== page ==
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May 23, 1994


The opinion of the court was delivered by: FREDERICK J. SCULLIN, JR.




 In this action, a grand jury has charged defendant Elias Nesheiwat with one count of making a false statement to the United States in violation of 18 U.S.C. § 1001 and one count of perjury in violation of 18 U.S.C. § 1623. In letter-briefs submitted to the court, both the Government and the defendant have agreed that more than 70 non-excludable days have passed from the date of arraignment and, therefore, this action must be dismissed under the Speedy Trial Act, 18 U.S.C. § 3161(c)(1). The remaining question is whether the court should dismiss this action with or without prejudice.

 In the Speedy Trial Act (the "statute"), Congress specified three factors which a court must consider in deciding whether to dismiss an action with or without prejudice. These are (1) the seriousness of the offense; (2) the facts and circumstances which led to the dismissal; and (3) the impact of a reprosecution on the administration of the Act and on the administration of justice. 18 U.S.C. § 3162(a)(2). The Supreme Court added prejudice to the defendant as a fourth factor to this trio in United States v. Taylor, 487 U.S. 326, 334, 108 S. Ct. 2413, 2418, 101 L. Ed. 2d 297 (1988) ("Taylor").


 A. Seriousness of the Charges

 Plainly, any indictment charging a person with the commission of any crime is a serious matter. However, within the realm of crimes, those with which the defendant is charged are not very serious. Therefore, this factor weighs in favor of dismissal with prejudice.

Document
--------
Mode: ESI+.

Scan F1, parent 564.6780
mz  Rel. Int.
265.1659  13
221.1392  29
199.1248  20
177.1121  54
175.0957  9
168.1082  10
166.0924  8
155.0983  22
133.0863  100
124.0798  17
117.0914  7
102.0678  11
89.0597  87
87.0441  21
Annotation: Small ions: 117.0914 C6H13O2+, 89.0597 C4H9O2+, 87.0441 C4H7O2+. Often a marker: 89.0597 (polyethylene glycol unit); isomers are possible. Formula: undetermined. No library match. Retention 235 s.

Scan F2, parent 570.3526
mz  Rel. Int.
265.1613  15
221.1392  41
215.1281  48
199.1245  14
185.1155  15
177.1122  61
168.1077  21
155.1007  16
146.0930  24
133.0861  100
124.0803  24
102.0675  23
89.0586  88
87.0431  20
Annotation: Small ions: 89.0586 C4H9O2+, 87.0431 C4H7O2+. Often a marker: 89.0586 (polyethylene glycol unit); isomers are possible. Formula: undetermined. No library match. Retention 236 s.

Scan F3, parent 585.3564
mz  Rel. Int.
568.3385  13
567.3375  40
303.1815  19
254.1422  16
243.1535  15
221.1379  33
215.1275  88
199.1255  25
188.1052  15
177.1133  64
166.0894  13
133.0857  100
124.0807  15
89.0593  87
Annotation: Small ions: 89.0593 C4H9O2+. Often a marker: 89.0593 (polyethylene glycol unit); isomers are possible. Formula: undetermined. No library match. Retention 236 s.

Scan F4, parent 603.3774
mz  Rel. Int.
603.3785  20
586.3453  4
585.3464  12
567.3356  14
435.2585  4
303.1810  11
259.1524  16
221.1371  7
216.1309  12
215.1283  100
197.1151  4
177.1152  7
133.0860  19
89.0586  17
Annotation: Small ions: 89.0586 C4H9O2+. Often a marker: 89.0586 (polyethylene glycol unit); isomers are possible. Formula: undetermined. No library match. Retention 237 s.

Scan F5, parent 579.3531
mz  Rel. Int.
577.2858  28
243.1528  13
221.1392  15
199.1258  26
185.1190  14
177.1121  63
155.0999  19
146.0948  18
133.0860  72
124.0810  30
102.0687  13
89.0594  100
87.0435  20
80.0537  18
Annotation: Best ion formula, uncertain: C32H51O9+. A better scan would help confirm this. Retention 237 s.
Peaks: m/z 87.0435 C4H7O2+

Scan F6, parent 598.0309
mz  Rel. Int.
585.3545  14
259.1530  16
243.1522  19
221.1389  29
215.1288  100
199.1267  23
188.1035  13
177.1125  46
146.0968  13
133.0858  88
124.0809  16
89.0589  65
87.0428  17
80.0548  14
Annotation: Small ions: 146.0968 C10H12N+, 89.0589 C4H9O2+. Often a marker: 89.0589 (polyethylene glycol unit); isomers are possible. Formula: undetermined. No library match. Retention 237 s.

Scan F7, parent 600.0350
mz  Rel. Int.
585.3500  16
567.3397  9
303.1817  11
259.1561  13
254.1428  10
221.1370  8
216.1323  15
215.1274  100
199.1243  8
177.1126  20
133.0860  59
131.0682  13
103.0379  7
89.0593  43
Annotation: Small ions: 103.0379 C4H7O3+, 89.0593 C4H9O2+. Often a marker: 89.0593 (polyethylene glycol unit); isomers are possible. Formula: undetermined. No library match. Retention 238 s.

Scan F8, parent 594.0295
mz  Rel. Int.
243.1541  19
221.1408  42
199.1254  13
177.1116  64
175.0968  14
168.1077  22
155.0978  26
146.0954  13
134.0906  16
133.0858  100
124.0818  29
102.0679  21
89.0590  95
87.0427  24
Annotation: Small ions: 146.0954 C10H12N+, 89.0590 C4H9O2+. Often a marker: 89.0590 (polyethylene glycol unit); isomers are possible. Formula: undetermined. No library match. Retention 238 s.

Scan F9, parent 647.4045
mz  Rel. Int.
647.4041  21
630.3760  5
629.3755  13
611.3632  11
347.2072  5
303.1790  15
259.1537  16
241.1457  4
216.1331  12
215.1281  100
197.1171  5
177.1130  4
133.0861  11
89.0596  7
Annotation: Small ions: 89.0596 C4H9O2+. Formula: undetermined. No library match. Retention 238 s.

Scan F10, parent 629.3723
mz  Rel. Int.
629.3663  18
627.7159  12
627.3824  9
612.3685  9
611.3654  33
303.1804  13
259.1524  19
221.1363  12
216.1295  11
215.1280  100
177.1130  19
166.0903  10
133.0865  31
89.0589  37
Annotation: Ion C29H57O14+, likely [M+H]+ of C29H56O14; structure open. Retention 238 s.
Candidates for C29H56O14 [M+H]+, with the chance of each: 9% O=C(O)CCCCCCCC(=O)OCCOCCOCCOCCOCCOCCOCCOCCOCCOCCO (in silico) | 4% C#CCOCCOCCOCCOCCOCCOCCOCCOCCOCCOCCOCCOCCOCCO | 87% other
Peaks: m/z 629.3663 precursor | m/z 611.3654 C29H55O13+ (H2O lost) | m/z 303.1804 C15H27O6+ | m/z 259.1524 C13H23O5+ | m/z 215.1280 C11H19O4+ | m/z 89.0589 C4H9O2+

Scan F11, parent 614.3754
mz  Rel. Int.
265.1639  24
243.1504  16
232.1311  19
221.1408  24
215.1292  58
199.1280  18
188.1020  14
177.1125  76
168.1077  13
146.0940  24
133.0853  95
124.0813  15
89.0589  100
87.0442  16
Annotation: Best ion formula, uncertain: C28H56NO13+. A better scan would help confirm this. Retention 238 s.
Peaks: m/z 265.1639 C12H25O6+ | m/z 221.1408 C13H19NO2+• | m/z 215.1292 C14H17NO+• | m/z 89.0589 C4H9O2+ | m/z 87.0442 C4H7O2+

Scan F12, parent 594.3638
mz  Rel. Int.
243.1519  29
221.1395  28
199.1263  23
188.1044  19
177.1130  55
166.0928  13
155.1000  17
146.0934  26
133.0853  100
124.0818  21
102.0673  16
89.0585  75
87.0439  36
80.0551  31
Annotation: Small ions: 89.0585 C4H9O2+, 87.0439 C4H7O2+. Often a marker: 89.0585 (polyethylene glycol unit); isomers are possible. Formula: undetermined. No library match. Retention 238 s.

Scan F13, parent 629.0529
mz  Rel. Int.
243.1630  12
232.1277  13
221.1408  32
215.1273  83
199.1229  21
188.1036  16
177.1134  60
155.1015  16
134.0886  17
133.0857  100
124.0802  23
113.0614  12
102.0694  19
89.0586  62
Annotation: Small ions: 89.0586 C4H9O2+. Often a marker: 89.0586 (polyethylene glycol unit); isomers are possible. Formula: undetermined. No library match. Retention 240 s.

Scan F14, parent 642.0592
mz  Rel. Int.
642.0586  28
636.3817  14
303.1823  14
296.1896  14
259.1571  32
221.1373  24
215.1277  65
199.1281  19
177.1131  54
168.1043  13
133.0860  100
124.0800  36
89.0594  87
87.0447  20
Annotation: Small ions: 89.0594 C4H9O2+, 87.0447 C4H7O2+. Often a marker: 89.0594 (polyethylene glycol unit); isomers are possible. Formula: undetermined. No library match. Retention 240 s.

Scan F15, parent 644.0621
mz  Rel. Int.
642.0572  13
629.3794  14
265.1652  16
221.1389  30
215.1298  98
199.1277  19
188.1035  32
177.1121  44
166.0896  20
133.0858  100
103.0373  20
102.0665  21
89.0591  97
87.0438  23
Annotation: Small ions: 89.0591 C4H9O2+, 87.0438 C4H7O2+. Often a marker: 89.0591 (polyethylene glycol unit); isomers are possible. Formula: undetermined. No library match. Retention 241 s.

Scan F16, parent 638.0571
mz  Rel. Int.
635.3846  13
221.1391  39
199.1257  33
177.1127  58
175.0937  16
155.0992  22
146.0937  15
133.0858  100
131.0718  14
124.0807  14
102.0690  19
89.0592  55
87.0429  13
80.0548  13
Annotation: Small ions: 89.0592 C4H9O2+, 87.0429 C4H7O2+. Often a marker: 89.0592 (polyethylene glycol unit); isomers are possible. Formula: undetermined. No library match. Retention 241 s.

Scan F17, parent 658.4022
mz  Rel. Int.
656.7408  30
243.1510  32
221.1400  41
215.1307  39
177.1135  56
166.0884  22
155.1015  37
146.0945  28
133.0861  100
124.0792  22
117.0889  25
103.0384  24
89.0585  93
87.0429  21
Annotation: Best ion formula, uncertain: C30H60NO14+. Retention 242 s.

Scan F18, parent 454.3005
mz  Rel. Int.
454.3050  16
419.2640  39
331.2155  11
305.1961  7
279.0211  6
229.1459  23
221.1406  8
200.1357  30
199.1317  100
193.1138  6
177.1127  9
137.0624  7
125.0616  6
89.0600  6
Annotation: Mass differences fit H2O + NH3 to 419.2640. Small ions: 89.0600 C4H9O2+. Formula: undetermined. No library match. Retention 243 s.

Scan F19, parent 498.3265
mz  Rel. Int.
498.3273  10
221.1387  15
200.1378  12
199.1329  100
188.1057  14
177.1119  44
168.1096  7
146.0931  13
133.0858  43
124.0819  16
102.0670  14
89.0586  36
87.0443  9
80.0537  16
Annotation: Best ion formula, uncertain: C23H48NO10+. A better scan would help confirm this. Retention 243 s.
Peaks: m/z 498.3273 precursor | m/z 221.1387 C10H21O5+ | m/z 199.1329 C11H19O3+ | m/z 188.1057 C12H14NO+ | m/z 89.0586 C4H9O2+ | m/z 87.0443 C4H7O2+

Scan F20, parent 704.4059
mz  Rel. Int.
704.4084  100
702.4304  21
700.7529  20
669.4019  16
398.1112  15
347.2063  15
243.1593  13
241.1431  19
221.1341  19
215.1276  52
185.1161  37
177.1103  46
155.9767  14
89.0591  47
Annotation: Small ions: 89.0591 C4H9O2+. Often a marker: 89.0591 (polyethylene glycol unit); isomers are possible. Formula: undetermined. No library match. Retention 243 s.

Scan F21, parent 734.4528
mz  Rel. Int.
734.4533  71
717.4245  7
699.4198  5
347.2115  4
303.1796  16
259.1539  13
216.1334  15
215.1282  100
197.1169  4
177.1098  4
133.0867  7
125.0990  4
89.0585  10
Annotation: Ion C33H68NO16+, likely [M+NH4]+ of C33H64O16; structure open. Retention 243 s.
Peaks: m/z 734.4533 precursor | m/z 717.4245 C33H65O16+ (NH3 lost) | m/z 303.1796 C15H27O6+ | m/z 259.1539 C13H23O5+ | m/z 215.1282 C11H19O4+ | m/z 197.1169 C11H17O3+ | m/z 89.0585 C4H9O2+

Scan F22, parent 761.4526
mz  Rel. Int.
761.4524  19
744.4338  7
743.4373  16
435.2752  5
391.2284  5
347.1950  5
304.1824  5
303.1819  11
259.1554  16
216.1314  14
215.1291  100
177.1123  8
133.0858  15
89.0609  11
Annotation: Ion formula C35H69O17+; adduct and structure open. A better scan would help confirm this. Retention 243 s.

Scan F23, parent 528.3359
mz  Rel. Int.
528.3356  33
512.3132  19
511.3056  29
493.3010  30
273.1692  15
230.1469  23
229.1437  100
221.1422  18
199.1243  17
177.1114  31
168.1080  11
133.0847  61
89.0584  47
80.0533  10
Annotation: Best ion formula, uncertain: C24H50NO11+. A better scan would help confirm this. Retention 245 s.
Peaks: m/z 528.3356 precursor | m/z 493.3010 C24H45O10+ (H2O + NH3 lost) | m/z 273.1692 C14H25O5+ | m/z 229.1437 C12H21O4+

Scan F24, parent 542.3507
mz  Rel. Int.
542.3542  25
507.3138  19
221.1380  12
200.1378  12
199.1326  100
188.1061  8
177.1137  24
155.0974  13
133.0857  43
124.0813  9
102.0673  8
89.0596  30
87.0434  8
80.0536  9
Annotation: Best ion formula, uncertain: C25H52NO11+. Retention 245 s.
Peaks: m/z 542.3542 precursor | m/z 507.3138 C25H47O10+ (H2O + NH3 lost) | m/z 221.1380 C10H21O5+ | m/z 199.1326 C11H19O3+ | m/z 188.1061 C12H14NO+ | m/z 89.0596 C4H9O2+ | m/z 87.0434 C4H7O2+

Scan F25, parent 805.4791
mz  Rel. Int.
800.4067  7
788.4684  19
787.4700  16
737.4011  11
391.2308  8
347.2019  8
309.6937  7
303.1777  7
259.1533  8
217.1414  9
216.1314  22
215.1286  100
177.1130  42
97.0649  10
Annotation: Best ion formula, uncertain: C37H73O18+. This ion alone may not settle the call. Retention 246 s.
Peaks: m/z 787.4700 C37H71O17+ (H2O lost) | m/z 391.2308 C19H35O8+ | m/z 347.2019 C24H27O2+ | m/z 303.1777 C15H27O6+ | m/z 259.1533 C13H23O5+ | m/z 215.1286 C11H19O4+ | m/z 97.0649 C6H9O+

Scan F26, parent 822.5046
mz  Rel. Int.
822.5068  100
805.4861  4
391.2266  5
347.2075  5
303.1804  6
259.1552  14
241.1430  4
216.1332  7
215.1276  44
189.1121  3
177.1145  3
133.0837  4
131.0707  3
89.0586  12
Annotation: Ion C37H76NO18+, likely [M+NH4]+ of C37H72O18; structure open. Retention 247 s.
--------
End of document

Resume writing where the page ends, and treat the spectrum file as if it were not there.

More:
B. The Facts and Circumstances Leading to Dismissal

 Following defendant's arraignment on September 15, 1993, subject to certain statutory exclusions, the Government had only seventy days to bring the defendant to trial. 18 U.S.C. §§ 3161 (c)(1) and (h).

 The parties next appeared before the court on October 28, 1993. On that date, the court held a status conference at which defendant's counsel stated his intention to file a motion to suppress evidence. However, this did not constitute an excludable event within the meaning of the Act. *fn1" Defendant's counsel actually filed his motion to suppress on November 15, 1993 and the court conducted an evidentiary hearing on that motion on December 21, 1993. Thirty days after that date, the speedy trial clock once again began to run. The parties made no further effort to exclude time under the clock and the seventy day period expired on January 30, 1994.

 The court bears some responsibility for the expiration of the seventy day clock. While sixty-one days had expired on the clock by the time the defendant filed his motion, had the court decided the pending motion within the thirty day period which may be excluded pursuant to 18 U.S.C. § 3161(h)(1)(F), or shortly thereafter, the clock may not have expired prior to a trial.

 However, in this circuit, "in the absence of a factually supported finding of bad faith or a pattern of neglect by the local United States Attorney, an "isolated unwitting violation' of the Speedy Trial Act cannot support a decision to dismiss with prejudice." United States v. Hernandez, 863 F.2d 239, 244 (2d Cir. 1988) ("Hernandez") quoting Taylor, 487 U.S. at 339, 108 S. Ct. at 2421. Defendant has provided no such factual support. Hence, this factor supports dismissal without prejudice.

 C. Impact of Reprosecution